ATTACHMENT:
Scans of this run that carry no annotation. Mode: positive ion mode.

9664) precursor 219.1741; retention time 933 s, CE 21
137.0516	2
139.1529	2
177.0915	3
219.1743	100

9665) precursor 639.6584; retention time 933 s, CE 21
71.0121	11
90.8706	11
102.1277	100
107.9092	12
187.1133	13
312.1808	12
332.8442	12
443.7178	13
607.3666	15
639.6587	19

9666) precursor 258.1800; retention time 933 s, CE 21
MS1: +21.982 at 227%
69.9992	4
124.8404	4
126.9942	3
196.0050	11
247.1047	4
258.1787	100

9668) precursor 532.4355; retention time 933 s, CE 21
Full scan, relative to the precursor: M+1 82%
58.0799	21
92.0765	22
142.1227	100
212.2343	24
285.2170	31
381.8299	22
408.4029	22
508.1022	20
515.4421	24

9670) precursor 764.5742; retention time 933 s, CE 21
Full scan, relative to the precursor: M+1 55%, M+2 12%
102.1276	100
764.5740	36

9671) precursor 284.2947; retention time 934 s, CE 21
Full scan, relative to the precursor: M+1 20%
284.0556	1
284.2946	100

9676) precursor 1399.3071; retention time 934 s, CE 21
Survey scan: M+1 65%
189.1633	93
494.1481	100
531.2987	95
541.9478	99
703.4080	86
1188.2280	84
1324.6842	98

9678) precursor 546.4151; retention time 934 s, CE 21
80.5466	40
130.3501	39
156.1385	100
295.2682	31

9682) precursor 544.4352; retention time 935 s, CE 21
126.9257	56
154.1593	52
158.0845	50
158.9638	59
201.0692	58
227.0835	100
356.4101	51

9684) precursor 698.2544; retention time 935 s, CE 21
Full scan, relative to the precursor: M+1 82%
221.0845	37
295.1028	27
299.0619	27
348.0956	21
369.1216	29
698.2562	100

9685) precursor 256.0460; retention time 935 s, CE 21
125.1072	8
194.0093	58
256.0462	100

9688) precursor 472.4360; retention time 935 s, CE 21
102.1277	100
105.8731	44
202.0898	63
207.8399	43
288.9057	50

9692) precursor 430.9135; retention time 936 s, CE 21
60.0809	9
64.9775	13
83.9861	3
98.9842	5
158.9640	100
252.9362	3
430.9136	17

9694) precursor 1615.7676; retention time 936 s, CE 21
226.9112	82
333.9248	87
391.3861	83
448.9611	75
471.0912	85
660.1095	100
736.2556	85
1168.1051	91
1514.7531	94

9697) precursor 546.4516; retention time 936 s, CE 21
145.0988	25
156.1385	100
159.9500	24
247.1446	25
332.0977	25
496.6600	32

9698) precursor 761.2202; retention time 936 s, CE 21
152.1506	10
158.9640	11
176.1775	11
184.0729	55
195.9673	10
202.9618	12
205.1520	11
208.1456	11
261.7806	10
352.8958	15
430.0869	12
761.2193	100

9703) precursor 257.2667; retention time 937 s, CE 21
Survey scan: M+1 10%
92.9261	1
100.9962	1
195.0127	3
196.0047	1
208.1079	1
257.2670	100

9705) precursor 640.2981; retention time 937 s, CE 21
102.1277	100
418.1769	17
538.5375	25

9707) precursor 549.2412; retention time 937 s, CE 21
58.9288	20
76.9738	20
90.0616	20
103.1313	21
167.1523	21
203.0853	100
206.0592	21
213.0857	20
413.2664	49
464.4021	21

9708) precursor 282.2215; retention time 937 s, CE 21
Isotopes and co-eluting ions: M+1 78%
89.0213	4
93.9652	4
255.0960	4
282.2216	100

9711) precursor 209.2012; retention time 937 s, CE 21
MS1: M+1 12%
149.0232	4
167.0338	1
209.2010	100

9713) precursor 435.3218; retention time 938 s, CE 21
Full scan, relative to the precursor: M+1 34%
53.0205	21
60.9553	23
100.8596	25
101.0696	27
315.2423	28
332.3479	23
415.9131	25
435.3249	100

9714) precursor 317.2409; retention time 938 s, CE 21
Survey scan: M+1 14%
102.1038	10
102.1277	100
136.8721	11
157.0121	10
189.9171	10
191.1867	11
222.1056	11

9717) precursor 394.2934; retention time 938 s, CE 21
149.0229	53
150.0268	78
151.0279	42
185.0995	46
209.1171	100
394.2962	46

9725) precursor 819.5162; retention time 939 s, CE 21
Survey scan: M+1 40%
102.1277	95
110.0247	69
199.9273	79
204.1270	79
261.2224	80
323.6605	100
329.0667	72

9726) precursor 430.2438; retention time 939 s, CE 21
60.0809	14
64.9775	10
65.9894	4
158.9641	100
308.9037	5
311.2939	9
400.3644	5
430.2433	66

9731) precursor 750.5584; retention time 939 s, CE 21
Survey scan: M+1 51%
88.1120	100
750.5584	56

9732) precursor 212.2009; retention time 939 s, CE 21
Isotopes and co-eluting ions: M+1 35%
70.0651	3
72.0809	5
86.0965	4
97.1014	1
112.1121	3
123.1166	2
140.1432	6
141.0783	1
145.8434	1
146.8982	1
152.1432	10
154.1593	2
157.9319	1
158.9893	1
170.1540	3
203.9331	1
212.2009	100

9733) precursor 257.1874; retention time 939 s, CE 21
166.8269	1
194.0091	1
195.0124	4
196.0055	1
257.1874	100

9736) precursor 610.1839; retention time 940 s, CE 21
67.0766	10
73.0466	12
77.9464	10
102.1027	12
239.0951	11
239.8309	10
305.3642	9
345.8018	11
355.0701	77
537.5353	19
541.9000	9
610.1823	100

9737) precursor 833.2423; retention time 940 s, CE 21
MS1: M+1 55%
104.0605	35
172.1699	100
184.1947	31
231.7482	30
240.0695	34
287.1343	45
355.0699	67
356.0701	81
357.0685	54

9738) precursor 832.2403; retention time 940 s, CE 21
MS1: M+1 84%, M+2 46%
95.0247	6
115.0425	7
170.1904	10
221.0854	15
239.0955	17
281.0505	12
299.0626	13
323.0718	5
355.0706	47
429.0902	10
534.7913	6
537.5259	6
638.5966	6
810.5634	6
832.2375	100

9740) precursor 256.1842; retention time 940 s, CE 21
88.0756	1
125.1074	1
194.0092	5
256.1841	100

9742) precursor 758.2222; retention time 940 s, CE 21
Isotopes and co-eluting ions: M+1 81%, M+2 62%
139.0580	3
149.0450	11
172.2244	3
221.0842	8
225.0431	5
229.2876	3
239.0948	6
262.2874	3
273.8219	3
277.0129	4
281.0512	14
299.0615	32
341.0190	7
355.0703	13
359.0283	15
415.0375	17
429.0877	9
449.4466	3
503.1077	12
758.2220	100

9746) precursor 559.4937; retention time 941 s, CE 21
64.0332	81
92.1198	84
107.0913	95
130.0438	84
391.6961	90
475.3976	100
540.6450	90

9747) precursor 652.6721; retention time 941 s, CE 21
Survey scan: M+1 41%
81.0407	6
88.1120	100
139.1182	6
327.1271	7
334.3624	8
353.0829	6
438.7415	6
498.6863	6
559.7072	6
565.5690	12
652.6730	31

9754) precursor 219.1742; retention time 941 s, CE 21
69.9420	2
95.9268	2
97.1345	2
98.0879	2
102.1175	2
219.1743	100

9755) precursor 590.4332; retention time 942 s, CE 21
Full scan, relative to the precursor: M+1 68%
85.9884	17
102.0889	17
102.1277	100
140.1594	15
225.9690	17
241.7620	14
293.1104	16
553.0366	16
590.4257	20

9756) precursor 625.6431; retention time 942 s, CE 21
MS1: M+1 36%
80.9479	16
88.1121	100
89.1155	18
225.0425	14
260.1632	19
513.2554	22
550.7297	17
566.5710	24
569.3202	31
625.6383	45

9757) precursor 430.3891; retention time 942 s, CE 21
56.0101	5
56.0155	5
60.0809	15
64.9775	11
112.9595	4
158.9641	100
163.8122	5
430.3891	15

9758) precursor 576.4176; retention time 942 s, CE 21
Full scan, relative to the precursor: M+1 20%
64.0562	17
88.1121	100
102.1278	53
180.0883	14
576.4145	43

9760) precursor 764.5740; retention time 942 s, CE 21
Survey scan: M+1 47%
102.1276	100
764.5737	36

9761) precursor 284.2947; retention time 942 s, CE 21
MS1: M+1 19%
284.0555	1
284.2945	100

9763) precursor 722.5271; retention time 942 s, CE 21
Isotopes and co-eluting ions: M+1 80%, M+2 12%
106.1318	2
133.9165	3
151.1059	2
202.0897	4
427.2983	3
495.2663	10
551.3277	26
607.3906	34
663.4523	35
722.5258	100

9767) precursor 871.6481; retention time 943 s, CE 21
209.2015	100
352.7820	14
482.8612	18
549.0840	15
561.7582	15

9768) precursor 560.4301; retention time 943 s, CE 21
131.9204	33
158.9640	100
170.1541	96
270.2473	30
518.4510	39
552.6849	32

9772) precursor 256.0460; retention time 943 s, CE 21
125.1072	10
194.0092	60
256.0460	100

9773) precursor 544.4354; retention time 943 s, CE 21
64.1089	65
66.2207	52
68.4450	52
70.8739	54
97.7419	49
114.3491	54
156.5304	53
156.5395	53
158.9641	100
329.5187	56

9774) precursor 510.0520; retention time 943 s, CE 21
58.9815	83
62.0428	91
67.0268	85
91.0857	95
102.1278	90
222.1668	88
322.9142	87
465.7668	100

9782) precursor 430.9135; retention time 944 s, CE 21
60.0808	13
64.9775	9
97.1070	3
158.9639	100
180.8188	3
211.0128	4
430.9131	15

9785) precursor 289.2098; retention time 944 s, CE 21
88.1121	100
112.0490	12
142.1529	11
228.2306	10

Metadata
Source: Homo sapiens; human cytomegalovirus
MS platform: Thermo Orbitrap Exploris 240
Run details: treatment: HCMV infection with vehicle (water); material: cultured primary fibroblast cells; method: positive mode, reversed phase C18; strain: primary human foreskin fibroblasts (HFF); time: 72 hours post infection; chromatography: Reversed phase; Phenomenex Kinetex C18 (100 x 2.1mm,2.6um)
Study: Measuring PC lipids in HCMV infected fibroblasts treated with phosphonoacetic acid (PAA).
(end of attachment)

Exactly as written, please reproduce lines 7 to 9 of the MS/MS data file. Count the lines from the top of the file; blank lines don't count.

9665) precursor 639.6584; retention time 933 s, CE 21
71.0121	11
90.8706	11